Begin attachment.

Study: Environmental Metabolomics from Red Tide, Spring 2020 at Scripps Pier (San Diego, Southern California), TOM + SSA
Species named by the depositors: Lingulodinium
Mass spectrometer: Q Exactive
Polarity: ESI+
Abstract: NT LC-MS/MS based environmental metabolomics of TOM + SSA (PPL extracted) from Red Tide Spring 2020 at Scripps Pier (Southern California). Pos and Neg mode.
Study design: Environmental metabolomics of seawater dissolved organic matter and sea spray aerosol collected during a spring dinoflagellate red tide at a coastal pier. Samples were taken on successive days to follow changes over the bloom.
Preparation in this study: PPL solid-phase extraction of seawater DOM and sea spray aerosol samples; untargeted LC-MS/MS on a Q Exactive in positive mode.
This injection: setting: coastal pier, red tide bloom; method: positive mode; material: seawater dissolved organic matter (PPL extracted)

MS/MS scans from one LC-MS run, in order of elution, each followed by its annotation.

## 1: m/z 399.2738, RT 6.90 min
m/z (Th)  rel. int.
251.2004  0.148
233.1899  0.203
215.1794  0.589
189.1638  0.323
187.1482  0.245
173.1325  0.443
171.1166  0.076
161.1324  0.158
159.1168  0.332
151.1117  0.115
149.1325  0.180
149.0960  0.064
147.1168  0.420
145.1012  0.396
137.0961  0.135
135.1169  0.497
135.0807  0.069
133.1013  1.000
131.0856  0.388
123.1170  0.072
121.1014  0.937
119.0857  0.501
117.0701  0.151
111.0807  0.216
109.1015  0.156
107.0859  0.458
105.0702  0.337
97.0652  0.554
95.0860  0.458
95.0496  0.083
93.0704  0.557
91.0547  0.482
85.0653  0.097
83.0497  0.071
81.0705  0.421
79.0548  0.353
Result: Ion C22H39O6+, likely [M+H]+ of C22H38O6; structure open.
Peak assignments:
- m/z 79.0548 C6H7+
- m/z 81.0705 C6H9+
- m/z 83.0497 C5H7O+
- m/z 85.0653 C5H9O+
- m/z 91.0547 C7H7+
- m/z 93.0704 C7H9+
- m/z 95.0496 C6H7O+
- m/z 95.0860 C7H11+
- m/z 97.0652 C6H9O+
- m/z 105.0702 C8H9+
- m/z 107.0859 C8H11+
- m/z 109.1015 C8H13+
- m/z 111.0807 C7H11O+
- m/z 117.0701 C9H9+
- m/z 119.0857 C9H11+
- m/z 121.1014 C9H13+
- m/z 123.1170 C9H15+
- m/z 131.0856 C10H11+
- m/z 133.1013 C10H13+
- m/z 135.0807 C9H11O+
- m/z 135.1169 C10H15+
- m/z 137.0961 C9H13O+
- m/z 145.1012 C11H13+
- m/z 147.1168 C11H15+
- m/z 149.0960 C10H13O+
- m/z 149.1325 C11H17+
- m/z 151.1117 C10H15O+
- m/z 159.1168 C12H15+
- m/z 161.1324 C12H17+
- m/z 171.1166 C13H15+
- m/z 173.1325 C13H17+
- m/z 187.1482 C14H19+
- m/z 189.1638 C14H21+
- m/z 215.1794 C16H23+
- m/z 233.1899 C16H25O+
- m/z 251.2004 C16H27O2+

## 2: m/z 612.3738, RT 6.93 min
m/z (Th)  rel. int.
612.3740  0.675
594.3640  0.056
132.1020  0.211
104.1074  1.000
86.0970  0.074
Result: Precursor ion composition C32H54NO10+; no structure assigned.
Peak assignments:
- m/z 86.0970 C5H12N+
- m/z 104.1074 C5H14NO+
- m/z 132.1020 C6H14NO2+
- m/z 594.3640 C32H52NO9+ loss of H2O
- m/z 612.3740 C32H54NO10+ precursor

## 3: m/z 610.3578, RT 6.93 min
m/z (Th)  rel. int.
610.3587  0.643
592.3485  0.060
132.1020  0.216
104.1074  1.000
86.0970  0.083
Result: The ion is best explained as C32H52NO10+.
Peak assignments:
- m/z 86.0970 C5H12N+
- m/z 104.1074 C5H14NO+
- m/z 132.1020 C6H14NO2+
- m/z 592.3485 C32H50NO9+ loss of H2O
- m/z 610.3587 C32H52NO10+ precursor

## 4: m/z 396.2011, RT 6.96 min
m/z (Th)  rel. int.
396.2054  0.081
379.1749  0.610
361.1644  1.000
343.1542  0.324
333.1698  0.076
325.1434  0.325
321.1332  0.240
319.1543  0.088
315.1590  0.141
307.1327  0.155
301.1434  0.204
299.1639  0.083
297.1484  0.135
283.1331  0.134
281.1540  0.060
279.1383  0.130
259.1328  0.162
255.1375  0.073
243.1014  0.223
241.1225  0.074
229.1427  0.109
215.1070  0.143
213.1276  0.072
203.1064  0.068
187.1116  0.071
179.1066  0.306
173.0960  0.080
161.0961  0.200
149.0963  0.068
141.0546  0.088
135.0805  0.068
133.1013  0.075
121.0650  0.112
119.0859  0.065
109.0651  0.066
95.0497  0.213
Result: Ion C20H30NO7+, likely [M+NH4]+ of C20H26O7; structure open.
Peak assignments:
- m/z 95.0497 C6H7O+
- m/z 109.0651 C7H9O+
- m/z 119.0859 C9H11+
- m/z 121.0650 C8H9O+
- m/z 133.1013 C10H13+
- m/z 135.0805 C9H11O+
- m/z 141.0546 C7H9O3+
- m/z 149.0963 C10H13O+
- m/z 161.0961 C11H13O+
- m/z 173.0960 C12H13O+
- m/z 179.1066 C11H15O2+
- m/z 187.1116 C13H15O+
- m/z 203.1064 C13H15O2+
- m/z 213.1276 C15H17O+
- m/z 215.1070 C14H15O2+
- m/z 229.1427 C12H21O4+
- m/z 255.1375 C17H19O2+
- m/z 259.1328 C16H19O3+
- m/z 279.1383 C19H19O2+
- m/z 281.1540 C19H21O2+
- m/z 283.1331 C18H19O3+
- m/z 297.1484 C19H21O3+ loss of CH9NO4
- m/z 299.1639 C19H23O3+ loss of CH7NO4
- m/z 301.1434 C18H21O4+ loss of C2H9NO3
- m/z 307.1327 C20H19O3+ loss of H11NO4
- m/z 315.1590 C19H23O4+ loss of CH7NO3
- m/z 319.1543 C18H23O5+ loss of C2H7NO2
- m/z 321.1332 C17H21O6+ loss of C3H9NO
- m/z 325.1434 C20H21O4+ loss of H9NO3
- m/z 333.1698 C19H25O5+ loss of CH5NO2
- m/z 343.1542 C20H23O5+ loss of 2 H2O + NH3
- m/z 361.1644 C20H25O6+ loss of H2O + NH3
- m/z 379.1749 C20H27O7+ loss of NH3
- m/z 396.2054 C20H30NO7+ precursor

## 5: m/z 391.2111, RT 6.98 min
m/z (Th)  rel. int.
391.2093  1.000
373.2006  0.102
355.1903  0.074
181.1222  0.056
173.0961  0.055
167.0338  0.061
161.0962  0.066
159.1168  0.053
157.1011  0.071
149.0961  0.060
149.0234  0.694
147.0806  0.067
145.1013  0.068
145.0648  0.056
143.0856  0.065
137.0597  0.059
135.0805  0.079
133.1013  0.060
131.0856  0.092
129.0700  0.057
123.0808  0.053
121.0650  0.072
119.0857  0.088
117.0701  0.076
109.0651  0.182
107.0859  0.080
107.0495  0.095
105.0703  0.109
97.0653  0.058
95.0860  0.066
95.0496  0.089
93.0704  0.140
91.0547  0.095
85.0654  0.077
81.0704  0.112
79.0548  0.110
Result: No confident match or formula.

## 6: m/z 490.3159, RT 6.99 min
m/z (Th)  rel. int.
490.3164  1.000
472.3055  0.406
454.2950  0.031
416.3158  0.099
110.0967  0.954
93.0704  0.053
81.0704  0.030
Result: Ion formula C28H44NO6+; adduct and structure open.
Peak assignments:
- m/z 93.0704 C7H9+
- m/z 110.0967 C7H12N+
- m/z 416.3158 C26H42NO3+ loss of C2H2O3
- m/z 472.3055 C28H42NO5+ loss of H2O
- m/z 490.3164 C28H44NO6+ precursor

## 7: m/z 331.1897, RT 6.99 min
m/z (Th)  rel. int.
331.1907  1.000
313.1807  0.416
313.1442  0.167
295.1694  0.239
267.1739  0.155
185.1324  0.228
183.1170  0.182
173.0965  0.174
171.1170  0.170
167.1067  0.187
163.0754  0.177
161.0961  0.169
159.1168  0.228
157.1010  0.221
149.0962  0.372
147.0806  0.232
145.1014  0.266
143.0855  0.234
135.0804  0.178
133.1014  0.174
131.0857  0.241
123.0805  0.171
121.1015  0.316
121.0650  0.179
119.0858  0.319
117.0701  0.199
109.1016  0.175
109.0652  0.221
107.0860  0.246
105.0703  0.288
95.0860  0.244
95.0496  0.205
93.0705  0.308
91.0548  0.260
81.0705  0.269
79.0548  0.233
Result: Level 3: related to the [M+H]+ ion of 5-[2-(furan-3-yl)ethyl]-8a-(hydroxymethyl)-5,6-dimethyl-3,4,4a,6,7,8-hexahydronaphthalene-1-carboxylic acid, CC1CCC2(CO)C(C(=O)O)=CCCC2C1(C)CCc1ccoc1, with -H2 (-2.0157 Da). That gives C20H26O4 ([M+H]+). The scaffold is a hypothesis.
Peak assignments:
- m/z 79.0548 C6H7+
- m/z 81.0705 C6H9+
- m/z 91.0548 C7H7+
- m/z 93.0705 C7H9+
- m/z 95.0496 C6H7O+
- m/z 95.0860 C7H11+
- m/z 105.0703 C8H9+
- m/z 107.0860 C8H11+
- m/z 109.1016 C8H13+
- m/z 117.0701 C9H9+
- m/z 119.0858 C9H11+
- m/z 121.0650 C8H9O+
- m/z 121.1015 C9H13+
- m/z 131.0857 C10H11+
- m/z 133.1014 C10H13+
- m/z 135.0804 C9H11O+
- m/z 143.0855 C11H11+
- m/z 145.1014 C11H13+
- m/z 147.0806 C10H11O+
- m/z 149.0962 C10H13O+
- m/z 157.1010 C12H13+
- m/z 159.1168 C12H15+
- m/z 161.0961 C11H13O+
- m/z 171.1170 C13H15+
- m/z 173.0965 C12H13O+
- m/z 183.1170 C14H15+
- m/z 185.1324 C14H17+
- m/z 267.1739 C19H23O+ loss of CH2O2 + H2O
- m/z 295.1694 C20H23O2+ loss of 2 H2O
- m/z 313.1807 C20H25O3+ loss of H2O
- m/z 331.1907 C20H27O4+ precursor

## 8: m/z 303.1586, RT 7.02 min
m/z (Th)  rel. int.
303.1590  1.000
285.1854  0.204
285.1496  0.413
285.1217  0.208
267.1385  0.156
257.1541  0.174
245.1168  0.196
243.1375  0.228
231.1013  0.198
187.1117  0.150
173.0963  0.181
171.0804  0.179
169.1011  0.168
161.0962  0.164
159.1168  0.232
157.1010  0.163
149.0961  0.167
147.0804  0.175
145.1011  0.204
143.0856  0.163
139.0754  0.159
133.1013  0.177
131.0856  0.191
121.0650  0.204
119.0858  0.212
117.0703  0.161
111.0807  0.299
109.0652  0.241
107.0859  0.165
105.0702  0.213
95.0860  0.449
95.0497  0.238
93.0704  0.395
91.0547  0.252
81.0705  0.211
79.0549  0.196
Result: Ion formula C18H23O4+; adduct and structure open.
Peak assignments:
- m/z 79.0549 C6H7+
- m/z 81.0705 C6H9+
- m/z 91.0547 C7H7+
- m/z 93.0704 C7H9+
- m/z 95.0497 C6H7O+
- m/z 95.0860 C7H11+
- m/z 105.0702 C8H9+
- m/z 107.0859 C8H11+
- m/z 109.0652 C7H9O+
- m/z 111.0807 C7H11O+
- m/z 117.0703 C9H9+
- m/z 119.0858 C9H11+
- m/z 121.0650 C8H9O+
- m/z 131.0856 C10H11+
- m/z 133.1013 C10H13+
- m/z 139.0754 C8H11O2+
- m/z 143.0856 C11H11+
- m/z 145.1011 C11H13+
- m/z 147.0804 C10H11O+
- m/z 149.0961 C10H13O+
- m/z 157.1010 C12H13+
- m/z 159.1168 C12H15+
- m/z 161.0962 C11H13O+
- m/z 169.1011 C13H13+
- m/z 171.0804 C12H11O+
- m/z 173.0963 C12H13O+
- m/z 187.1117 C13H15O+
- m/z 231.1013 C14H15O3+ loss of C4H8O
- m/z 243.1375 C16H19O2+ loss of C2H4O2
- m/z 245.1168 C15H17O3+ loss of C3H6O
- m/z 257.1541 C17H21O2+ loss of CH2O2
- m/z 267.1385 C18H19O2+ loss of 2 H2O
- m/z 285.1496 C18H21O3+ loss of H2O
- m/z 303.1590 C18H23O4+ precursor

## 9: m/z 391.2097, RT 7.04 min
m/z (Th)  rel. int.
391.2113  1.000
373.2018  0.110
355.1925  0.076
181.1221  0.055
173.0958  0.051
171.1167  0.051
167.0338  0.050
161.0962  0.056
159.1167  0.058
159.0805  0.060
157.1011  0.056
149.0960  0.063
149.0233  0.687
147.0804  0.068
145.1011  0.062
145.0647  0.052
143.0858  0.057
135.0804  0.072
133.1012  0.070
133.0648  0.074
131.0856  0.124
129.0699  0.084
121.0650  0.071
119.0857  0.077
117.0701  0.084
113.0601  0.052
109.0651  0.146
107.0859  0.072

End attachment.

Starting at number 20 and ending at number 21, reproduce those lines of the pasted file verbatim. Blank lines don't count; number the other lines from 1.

159.1168  0.332
151.1117  0.115